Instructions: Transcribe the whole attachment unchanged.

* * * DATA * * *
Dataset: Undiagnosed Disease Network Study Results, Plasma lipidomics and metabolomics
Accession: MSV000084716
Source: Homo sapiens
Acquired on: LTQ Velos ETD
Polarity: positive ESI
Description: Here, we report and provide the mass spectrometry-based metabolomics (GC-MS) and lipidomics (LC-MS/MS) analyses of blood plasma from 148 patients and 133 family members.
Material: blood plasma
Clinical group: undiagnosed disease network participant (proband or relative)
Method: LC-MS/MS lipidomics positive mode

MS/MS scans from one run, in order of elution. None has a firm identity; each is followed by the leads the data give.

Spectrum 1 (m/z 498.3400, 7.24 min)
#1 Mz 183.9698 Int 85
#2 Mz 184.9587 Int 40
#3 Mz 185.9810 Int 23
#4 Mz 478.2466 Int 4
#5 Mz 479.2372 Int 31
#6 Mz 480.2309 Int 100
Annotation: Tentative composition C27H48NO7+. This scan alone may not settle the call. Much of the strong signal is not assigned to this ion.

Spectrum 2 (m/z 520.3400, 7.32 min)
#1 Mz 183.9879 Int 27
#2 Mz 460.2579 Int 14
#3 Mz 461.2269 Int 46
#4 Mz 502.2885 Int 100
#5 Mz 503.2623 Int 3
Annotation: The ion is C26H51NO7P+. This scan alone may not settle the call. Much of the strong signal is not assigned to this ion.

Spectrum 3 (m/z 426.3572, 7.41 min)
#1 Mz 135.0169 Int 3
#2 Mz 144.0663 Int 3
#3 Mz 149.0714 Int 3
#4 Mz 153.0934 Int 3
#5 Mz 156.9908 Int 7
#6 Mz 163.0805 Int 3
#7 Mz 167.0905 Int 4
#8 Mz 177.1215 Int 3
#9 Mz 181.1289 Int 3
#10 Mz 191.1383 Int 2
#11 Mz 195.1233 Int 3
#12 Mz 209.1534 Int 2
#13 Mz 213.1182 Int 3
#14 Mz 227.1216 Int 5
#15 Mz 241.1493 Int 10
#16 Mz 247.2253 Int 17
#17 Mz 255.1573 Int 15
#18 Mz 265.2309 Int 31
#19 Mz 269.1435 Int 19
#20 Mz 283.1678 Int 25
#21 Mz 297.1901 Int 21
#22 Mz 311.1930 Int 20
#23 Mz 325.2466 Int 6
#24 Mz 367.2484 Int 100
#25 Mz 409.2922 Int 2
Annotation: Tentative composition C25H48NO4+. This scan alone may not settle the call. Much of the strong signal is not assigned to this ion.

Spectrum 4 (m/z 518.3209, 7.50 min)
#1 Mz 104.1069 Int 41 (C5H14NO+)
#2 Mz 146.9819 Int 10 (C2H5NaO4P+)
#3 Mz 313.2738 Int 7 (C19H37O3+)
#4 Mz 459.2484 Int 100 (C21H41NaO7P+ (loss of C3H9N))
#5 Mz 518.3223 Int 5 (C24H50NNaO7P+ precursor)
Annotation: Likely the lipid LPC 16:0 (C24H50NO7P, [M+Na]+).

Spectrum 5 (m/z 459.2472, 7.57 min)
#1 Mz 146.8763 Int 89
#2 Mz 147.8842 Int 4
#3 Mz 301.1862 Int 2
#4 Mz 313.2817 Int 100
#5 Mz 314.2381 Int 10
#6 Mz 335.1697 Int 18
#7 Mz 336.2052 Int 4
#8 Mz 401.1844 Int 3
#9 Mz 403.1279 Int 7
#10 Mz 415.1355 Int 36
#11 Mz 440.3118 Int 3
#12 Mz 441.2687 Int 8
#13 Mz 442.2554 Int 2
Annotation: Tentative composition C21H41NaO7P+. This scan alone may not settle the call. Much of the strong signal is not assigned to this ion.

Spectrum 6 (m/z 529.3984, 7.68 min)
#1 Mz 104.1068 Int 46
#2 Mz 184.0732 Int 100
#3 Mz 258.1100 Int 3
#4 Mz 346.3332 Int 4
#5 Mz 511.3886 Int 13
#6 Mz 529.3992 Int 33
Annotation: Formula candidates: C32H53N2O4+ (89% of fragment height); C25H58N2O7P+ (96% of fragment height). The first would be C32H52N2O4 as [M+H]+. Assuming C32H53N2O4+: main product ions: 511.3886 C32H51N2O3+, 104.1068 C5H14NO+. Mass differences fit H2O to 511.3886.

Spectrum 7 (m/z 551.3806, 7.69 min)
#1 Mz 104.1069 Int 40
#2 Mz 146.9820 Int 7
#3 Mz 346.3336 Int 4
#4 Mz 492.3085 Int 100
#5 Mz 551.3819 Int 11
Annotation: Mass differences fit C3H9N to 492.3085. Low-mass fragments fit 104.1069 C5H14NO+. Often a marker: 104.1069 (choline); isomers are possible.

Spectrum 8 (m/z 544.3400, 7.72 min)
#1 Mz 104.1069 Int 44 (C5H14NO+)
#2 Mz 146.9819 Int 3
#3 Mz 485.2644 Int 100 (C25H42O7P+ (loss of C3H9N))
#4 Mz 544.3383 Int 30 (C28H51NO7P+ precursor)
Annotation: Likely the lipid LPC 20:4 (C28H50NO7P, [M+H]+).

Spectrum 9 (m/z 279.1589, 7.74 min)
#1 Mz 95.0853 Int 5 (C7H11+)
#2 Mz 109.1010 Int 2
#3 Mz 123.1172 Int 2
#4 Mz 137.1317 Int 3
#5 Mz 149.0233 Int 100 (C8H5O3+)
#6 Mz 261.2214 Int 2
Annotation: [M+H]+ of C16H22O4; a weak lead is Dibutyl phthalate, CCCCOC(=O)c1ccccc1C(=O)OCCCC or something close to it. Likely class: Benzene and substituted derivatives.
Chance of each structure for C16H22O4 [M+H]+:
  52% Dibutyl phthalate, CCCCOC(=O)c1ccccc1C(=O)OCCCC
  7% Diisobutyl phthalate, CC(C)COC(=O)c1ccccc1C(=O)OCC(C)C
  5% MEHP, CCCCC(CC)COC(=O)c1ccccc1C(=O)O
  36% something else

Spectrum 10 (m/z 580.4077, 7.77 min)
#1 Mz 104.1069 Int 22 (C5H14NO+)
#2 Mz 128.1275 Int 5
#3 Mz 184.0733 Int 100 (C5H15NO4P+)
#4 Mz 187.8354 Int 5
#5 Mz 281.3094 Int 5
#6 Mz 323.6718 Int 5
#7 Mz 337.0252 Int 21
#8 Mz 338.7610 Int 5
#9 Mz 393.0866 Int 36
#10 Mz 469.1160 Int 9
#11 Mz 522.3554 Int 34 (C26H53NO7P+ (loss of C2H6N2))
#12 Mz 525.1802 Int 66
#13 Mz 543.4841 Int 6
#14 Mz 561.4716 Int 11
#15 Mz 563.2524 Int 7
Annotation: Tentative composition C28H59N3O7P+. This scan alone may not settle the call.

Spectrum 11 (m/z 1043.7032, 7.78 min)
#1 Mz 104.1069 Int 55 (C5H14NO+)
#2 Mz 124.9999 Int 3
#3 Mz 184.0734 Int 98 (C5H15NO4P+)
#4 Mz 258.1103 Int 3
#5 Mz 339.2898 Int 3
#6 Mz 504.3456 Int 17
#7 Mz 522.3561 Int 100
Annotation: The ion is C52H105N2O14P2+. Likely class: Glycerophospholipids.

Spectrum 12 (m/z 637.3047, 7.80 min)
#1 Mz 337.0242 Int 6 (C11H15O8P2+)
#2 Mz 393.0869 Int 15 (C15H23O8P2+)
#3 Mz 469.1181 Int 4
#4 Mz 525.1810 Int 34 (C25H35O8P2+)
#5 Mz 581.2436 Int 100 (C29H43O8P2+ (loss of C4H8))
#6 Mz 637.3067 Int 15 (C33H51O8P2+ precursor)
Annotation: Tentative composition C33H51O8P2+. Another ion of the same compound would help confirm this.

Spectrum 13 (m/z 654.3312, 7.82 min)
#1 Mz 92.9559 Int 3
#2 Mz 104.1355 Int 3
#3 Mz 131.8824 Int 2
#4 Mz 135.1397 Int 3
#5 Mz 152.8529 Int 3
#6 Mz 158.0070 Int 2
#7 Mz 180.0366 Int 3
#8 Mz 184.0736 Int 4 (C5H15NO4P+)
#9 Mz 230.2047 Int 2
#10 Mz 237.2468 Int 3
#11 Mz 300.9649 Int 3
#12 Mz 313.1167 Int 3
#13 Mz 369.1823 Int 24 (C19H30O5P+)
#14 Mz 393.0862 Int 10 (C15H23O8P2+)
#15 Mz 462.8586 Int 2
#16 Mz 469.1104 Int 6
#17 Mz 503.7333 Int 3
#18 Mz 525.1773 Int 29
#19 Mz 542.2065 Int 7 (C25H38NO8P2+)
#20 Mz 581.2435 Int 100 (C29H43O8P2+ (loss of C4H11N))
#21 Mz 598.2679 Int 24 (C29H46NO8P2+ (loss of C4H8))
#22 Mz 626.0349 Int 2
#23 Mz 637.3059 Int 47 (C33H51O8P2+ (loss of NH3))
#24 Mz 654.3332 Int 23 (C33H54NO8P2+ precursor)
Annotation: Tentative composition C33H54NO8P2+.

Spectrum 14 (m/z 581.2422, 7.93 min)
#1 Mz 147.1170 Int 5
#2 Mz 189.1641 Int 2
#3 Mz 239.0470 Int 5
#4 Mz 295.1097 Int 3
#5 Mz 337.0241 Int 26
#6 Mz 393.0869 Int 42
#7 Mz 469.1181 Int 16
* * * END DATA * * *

Dataset: Undiagnosed Disease Network Study Results, Plasma lipidomics and metabolomics
Accession: MSV000084716
Source: Homo sapiens
Acquired on: LTQ Velos ETD
Polarity: positive ESI
Description: Here, we report and provide the mass spectrometry-based metabolomics (GC-MS) and lipidomics (LC-MS/MS) analyses of blood plasma from 148 patients and 133 family members.
Material: blood plasma
Clinical group: undiagnosed disease network participant (proband or relative)
Method: LC-MS/MS lipidomics positive mode

MS/MS scans from one run, in order of elution. None has a firm identity; each is followed by the leads the data give.

Spectrum 1 (m/z 498.3400, 7.24 min)
#1 Mz 183.9698 Int 85
#2 Mz 184.9587 Int 40
#3 Mz 185.9810 Int 23
#4 Mz 478.2466 Int 4
#5 Mz 479.2372 Int 31
#6 Mz 480.2309 Int 100
Annotation: Tentative composition C27H48NO7+. This scan alone may not settle the call. Much of the strong signal is not assigned to this ion.

Spectrum 2 (m/z 520.3400, 7.32 min)
#1 Mz 183.9879 Int 27
#2 Mz 460.2579 Int 14
#3 Mz 461.2269 Int 46
#4 Mz 502.2885 Int 100
#5 Mz 503.2623 Int 3
Annotation: The ion is C26H51NO7P+. This scan alone may not settle the call. Much of the strong signal is not assigned to this ion.

Spectrum 3 (m/z 426.3572, 7.41 min)
#1 Mz 135.0169 Int 3
#2 Mz 144.0663 Int 3
#3 Mz 149.0714 Int 3
#4 Mz 153.0934 Int 3
#5 Mz 156.9908 Int 7
#6 Mz 163.0805 Int 3
#7 Mz 167.0905 Int 4
#8 Mz 177.1215 Int 3
#9 Mz 181.1289 Int 3
#10 Mz 191.1383 Int 2
#11 Mz 195.1233 Int 3
#12 Mz 209.1534 Int 2
#13 Mz 213.1182 Int 3
#14 Mz 227.1216 Int 5
#15 Mz 241.1493 Int 10
#16 Mz 247.2253 Int 17
#17 Mz 255.1573 Int 15
#18 Mz 265.2309 Int 31
#19 Mz 269.1435 Int 19
#20 Mz 283.1678 Int 25
#21 Mz 297.1901 Int 21
#22 Mz 311.1930 Int 20
#23 Mz 325.2466 Int 6
#24 Mz 367.2484 Int 100
#25 Mz 409.2922 Int 2
Annotation: Tentative composition C25H48NO4+. This scan alone may not settle the call. Much of the strong signal is not assigned to this ion.

Spectrum 4 (m/z 518.3209, 7.50 min)
#1 Mz 104.1069 Int 41 (C5H14NO+)
#2 Mz 146.9819 Int 10 (C2H5NaO4P+)
#3 Mz 313.2738 Int 7 (C19H37O3+)
#4 Mz 459.2484 Int 100 (C21H41NaO7P+ (loss of C3H9N))
#5 Mz 518.3223 Int 5 (C24H50NNaO7P+ precursor)
Annotation: Likely the lipid LPC 16:0 (C24H50NO7P, [M+Na]+).

Spectrum 5 (m/z 459.2472, 7.57 min)
#1 Mz 146.8763 Int 89
#2 Mz 147.8842 Int 4
#3 Mz 301.1862 Int 2
#4 Mz 313.2817 Int 100
#5 Mz 314.2381 Int 10
#6 Mz 335.1697 Int 18
#7 Mz 336.2052 Int 4
#8 Mz 401.1844 Int 3
#9 Mz 403.1279 Int 7
#10 Mz 415.1355 Int 36
#11 Mz 440.3118 Int 3
#12 Mz 441.2687 Int 8
#13 Mz 442.2554 Int 2
Annotation: Tentative composition C21H41NaO7P+. This scan alone may not settle the call. Much of the strong signal is not assigned to this ion.

Spectrum 6 (m/z 529.3984, 7.68 min)
#1 Mz 104.1068 Int 46
#2 Mz 184.0732 Int 100
#3 Mz 258.1100 Int 3
#4 Mz 346.3332 Int 4
#5 Mz 511.3886 Int 13
#6 Mz 529.3992 Int 33
Annotation: Formula candidates: C32H53N2O4+ (89% of fragment height); C25H58N2O7P+ (96% of fragment height). The first would be C32H52N2O4 as [M+H]+. Assuming C32H53N2O4+: main product ions: 511.3886 C32H51N2O3+, 104.1068 C5H14NO+. Mass differences fit H2O to 511.3886.

Spectrum 7 (m/z 551.3806, 7.69 min)
#1 Mz 104.1069 Int 40
#2 Mz 146.9820 Int 7
#3 Mz 346.3336 Int 4
#4 Mz 492.3085 Int 100
#5 Mz 551.3819 Int 11
Annotation: Mass differences fit C3H9N to 492.3085. Low-mass fragments fit 104.1069 C5H14NO+. Often a marker: 104.1069 (choline); isomers are possible.

Spectrum 8 (m/z 544.3400, 7.72 min)
#1 Mz 104.1069 Int 44 (C5H14NO+)
#2 Mz 146.9819 Int 3
#3 Mz 485.2644 Int 100 (C25H42O7P+ (loss of C3H9N))
#4 Mz 544.3383 Int 30 (C28H51NO7P+ precursor)
Annotation: Likely the lipid LPC 20:4 (C28H50NO7P, [M+H]+).

Spectrum 9 (m/z 279.1589, 7.74 min)
#1 Mz 95.0853 Int 5 (C7H11+)
#2 Mz 109.1010 Int 2
#3 Mz 123.1172 Int 2
#4 Mz 137.1317 Int 3
#5 Mz 149.0233 Int 100 (C8H5O3+)
#6 Mz 261.2214 Int 2
Annotation: [M+H]+ of C16H22O4; a weak lead is Dibutyl phthalate, CCCCOC(=O)c1ccccc1C(=O)OCCCC or something close to it. Likely class: Benzene and substituted derivatives.
Chance of each structure for C16H22O4 [M+H]+:
  52% Dibutyl phthalate, CCCCOC(=O)c1ccccc1C(=O)OCCCC
  7% Diisobutyl phthalate, CC(C)COC(=O)c1ccccc1C(=O)OCC(C)C
  5% MEHP, CCCCC(CC)COC(=O)c1ccccc1C(=O)O
  36% something else

Spectrum 10 (m/z 580.4077, 7.77 min)
#1 Mz 104.1069 Int 22 (C5H14NO+)
#2 Mz 128.1275 Int 5
#3 Mz 184.0733 Int 100 (C5H15NO4P+)
#4 Mz 187.8354 Int 5
#5 Mz 281.3094 Int 5
#6 Mz 323.6718 Int 5
#7 Mz 337.0252 Int 21
#8 Mz 338.7610 Int 5
#9 Mz 393.0866 Int 36
#10 Mz 469.1160 Int 9
#11 Mz 522.3554 Int 34 (C26H53NO7P+ (loss of C2H6N2))
#12 Mz 525.1802 Int 66
#13 Mz 543.4841 Int 6
#14 Mz 561.4716 Int 11
#15 Mz 563.2524 Int 7
Annotation: Tentative composition C28H59N3O7P+. This scan alone may not settle the call.

Spectrum 11 (m/z 1043.7032, 7.78 min)
#1 Mz 104.1069 Int 55 (C5H14NO+)
#2 Mz 124.9999 Int 3
#3 Mz 184.0734 Int 98 (C5H15NO4P+)
#4 Mz 258.1103 Int 3
#5 Mz 339.2898 Int 3
#6 Mz 504.3456 Int 17
#7 Mz 522.3561 Int 100
Annotation: The ion is C52H105N2O14P2+. Likely class: Glycerophospholipids.

Spectrum 12 (m/z 637.3047, 7.80 min)
#1 Mz 337.0242 Int 6 (C11H15O8P2+)
#2 Mz 393.0869 Int 15 (C15H23O8P2+)
#3 Mz 469.1181 Int 4
#4 Mz 525.1810 Int 34 (C25H35O8P2+)
#5 Mz 581.2436 Int 100 (C29H43O8P2+ (loss of C4H8))
#6 Mz 637.3067 Int 15 (C33H51O8P2+ precursor)
Annotation: Tentative composition C33H51O8P2+. Another ion of the same compound would help confirm this.

Spectrum 13 (m/z 654.3312, 7.82 min)
#1 Mz 92.9559 Int 3
#2 Mz 104.1355 Int 3
#3 Mz 131.8824 Int 2
#4 Mz 135.1397 Int 3
#5 Mz 152.8529 Int 3
#6 Mz 158.0070 Int 2
#7 Mz 180.0366 Int 3
#8 Mz 184.0736 Int 4 (C5H15NO4P+)
#9 Mz 230.2047 Int 2
#10 Mz 237.2468 Int 3
#11 Mz 300.9649 Int 3
#12 Mz 313.1167 Int 3
#13 Mz 369.1823 Int 24 (C19H30O5P+)
#14 Mz 393.0862 Int 10 (C15H23O8P2+)
#15 Mz 462.8586 Int 2
#16 Mz 469.1104 Int 6
#17 Mz 503.7333 Int 3
#18 Mz 525.1773 Int 29
#19 Mz 542.2065 Int 7 (C25H38NO8P2+)
#20 Mz 581.2435 Int 100 (C29H43O8P2+ (loss of C4H11N))
#21 Mz 598.2679 Int 24 (C29H46NO8P2+ (loss of C4H8))
#22 Mz 626.0349 Int 2
#23 Mz 637.3059 Int 47 (C33H51O8P2+ (loss of NH3))
#24 Mz 654.3332 Int 23 (C33H54NO8P2+ precursor)
Annotation: Tentative composition C33H54NO8P2+.

Spectrum 14 (m/z 581.2422, 7.93 min)
#1 Mz 147.1170 Int 5
#2 Mz 189.1641 Int 2
#3 Mz 239.0470 Int 5
#4 Mz 295.1097 Int 3
#5 Mz 337.0241 Int 26
#6 Mz 393.0869 Int 42
#7 Mz 469.1181 Int 16